One final concern is that many times even the distribution
is incorrectly estimated because it is assumed
arbitrarily to belong to a family of distributions. For example, it
is often very easy to work with Gaussian densities. Therefore, it is
tempting to assume that
is Gaussian. Experiments can be
performed to estimate the mean and variance parameters. Even though
some best fit will be found, it does not necessarily imply that a
Gaussian is a good representation. Conclusions based on this model
may be incorrect, especially if the true distribution has a different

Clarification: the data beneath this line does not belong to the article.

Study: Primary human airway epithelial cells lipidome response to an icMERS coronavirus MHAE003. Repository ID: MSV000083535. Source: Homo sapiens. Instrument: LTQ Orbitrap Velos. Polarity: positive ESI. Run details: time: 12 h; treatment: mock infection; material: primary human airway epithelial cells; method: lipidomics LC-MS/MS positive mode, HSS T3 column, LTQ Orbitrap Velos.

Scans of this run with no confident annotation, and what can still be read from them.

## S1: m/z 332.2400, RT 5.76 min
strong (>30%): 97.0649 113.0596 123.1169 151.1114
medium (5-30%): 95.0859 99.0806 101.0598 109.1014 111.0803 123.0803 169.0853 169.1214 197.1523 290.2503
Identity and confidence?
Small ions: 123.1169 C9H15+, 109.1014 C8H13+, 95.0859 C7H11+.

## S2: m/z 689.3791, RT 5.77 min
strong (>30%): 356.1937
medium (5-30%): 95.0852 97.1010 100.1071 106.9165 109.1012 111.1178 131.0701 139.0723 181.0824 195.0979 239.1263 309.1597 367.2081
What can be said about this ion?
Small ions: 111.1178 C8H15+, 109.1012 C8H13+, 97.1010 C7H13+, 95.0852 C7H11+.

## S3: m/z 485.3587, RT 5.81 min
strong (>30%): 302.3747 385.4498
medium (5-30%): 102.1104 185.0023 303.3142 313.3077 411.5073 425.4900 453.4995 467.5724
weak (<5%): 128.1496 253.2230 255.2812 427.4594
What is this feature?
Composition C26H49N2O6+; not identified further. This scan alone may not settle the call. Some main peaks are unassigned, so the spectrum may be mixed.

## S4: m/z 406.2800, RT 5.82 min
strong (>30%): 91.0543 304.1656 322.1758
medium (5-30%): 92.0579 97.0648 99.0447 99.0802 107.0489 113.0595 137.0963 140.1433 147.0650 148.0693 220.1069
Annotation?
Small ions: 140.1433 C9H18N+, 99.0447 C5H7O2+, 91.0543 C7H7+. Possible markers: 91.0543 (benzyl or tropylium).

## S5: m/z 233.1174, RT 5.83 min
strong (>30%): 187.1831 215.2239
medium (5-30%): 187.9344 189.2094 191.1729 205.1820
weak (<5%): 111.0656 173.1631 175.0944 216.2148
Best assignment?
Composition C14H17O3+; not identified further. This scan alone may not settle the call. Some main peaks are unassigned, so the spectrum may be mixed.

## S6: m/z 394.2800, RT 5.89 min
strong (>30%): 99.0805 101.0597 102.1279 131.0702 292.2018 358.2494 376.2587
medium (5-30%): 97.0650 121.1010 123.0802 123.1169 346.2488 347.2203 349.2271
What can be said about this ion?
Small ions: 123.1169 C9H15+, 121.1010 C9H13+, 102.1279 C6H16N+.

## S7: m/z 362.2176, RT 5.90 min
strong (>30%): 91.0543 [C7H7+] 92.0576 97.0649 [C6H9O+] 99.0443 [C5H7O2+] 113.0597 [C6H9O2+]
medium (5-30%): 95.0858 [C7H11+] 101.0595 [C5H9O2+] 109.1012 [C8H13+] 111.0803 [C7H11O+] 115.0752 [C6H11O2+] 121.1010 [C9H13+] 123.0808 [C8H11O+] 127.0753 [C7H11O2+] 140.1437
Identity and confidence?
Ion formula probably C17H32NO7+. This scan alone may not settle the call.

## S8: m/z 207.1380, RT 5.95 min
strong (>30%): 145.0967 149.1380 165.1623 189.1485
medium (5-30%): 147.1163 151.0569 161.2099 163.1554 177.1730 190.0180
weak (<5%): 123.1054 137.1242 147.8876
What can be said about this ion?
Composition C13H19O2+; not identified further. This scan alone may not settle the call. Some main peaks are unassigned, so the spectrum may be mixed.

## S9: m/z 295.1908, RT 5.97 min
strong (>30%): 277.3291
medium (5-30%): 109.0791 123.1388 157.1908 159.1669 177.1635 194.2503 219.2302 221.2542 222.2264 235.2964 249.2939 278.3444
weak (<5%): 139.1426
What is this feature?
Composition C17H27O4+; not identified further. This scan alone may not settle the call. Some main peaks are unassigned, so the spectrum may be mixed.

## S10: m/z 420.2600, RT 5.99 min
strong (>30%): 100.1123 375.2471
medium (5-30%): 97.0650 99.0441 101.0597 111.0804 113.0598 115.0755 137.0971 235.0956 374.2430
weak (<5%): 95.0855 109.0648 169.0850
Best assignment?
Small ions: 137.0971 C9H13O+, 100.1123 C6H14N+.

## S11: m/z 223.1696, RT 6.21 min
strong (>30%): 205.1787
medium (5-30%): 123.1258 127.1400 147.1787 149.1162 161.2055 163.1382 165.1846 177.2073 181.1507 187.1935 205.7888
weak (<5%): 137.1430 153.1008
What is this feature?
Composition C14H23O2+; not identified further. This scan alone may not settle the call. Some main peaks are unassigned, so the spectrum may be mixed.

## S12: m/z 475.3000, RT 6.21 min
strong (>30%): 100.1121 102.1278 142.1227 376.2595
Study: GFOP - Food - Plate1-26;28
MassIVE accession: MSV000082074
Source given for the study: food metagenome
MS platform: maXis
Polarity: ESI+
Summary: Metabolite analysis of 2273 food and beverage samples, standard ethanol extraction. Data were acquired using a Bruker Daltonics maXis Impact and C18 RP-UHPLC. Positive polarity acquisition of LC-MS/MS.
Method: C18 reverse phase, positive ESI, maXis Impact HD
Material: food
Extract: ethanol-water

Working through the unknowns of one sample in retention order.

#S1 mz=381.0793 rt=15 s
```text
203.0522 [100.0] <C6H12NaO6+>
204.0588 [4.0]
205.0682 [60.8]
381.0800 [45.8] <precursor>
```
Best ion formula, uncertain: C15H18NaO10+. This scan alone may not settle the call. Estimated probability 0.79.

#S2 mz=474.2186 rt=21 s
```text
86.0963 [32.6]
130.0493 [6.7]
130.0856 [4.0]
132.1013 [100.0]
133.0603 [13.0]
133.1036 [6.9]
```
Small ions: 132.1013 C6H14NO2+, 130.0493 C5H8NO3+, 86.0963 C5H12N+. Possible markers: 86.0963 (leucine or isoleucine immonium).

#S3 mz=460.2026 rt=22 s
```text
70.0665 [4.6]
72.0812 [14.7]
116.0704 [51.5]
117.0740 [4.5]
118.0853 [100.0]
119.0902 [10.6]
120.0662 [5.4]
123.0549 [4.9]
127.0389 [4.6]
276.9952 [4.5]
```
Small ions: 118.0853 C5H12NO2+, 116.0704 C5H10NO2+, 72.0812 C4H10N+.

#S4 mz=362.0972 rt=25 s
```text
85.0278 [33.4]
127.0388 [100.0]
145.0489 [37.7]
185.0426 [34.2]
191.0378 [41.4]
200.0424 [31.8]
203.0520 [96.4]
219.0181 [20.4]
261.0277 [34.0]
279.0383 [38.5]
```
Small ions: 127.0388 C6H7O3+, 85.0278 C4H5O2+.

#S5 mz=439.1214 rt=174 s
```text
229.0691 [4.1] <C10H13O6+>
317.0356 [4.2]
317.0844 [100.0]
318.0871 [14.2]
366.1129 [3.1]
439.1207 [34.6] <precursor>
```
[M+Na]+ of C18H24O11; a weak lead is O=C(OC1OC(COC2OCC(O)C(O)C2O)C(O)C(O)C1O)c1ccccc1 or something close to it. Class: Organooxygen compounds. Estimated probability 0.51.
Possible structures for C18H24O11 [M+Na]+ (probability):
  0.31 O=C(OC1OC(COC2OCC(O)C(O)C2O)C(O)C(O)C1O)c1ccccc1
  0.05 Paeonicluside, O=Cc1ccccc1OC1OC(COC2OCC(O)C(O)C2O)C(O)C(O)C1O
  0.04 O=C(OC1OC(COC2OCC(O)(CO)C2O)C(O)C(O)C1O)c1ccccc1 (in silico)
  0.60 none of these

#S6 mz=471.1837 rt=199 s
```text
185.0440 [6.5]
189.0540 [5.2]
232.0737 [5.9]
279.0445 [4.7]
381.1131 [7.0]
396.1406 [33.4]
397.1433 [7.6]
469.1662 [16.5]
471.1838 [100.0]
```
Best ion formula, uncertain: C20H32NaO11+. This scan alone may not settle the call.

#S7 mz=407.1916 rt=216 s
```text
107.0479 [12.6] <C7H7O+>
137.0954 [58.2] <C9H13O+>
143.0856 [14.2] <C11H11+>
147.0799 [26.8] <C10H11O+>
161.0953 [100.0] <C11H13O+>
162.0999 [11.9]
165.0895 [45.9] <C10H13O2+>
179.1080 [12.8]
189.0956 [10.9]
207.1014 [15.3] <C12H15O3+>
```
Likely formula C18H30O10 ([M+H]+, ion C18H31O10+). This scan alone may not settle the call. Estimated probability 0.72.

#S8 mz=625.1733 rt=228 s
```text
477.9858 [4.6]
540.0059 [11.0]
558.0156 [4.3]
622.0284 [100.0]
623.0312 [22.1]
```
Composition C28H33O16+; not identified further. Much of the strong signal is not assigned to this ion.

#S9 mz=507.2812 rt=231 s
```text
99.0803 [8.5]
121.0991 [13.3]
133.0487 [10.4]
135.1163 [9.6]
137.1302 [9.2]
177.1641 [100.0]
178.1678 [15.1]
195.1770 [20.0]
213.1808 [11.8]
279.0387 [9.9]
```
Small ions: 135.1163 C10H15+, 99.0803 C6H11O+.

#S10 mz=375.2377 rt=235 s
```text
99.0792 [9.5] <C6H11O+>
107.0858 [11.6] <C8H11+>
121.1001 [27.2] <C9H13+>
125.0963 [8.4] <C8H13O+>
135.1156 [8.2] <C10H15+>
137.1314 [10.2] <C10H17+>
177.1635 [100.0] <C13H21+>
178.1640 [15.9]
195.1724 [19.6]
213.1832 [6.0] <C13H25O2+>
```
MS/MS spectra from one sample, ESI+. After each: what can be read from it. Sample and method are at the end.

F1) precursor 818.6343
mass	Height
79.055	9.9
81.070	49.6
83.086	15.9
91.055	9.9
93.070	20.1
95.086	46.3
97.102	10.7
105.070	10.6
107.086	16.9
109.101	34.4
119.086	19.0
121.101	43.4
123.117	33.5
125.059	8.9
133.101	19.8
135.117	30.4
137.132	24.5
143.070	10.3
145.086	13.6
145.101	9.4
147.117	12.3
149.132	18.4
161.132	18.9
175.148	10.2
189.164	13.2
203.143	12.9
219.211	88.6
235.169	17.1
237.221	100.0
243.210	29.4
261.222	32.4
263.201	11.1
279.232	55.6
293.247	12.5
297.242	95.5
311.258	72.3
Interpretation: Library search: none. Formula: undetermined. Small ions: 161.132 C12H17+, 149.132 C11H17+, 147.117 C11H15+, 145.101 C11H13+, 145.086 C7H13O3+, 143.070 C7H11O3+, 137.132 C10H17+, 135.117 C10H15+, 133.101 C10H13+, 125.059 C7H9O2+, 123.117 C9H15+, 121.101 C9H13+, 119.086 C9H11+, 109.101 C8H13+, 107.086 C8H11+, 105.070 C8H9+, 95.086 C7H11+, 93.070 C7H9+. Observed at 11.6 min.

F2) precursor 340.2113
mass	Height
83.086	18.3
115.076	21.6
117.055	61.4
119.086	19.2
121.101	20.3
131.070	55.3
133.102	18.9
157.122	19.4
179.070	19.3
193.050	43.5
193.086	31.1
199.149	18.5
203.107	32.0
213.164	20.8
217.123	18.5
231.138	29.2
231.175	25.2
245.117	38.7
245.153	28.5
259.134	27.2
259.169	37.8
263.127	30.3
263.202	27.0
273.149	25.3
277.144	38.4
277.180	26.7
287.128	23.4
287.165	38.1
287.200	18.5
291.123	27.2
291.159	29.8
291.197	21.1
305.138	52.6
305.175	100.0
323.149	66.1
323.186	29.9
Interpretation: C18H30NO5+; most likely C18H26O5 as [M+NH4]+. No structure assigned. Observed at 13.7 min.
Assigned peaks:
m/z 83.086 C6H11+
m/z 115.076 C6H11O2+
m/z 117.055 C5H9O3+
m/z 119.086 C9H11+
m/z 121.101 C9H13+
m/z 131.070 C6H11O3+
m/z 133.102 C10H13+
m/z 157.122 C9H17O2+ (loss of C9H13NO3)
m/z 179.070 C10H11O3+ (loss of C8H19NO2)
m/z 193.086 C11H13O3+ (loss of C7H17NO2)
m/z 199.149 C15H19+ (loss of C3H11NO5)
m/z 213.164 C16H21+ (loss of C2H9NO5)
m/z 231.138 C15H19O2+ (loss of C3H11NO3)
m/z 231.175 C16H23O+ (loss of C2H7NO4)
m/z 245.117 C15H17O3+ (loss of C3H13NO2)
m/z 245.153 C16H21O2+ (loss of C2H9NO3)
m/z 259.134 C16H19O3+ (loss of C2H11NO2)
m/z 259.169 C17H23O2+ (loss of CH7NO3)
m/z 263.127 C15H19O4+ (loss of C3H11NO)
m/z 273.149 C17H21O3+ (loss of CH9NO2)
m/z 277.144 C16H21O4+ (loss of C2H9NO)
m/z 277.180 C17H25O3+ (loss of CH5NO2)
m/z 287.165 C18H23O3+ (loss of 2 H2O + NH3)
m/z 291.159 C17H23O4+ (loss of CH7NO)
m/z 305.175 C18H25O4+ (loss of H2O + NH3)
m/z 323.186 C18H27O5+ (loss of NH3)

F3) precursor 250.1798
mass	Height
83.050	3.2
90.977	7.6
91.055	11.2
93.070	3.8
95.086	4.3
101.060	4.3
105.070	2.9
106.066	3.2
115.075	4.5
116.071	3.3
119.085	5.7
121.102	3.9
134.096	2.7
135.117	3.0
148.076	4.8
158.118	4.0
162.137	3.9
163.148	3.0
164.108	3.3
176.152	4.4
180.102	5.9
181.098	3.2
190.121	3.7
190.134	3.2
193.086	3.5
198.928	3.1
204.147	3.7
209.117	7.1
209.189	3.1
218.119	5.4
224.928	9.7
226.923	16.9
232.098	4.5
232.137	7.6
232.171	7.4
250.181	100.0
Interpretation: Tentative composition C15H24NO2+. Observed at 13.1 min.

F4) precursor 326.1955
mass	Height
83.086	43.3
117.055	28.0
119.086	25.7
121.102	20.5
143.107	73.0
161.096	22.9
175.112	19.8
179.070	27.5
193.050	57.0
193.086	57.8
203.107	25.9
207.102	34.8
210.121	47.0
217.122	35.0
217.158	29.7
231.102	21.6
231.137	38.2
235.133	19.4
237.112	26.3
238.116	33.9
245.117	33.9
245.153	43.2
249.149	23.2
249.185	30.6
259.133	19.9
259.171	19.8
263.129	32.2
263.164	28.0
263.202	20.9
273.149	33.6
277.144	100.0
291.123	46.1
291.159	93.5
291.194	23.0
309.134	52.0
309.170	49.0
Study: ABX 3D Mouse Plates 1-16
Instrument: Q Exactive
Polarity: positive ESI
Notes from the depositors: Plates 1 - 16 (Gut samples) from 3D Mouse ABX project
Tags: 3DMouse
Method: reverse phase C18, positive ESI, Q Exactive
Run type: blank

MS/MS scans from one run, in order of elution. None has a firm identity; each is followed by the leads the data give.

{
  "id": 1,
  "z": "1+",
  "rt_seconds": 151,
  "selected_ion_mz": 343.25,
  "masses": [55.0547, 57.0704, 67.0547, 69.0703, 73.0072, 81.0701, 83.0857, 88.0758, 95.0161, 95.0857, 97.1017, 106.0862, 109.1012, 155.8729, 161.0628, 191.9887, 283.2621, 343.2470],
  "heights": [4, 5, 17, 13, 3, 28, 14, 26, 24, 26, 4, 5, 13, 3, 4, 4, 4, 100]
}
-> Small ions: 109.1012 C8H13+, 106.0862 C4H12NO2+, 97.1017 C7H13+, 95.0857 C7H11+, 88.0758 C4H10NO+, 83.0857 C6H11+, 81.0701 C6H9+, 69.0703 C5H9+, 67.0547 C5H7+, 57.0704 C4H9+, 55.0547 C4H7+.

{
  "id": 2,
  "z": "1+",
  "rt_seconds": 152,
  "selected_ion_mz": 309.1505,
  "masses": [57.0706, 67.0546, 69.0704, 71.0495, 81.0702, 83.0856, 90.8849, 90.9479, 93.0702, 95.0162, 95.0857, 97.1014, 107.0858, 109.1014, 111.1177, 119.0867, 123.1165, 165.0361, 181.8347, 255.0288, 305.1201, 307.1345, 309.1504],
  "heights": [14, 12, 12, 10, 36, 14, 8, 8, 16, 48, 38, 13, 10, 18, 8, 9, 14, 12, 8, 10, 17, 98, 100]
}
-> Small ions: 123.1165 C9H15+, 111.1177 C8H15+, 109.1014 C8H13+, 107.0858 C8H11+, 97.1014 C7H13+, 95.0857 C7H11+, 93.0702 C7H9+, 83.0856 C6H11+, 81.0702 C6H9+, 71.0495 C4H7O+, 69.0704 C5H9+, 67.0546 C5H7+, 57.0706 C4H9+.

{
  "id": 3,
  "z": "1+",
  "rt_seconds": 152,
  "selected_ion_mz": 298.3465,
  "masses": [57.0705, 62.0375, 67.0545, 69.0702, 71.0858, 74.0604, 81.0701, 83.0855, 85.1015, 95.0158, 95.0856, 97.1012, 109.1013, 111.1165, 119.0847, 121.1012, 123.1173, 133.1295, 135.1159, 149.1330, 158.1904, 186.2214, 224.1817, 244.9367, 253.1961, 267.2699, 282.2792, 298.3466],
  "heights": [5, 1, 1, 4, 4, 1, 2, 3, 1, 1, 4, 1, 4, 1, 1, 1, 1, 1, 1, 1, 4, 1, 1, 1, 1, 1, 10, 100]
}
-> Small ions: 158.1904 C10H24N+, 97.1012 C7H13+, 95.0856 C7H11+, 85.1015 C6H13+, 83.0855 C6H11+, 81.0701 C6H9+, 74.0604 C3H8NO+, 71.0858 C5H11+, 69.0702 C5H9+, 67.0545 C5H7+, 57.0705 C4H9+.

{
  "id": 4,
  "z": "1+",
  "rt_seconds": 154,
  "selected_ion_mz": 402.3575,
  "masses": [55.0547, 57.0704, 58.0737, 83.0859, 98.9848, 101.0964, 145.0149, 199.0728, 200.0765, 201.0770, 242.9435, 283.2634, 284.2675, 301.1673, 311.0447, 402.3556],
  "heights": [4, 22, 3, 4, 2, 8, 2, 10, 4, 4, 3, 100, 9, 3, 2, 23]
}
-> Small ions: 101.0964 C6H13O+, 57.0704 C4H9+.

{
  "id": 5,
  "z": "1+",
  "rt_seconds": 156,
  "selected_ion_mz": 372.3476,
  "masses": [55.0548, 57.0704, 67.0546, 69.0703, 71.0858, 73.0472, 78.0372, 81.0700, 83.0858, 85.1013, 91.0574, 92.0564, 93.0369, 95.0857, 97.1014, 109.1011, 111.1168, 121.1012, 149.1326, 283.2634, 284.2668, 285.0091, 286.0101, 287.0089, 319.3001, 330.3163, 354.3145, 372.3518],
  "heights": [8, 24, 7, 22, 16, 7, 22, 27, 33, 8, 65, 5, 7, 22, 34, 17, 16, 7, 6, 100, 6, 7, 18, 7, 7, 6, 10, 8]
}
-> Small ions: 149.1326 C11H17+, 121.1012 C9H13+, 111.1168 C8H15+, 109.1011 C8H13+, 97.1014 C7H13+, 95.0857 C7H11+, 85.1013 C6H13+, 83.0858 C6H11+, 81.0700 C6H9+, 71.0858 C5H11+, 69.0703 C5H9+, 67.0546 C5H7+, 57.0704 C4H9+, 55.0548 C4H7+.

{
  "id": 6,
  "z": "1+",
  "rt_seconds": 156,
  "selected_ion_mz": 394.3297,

shape, such as having a larger tail or being multimodal. In many
cases, *nonparametric* methods may be
needed to avoid such biases. Such methods do not assume a particular
family of distributions. For example, imagine estimating a
probability distribution by making a histogram that records the
frequency of occurrences for a fixed value of . The
histogram can then be normalized to contain a representation of the
probability distribution without assuming an initial form.

Steven M LaValle 2012-04-20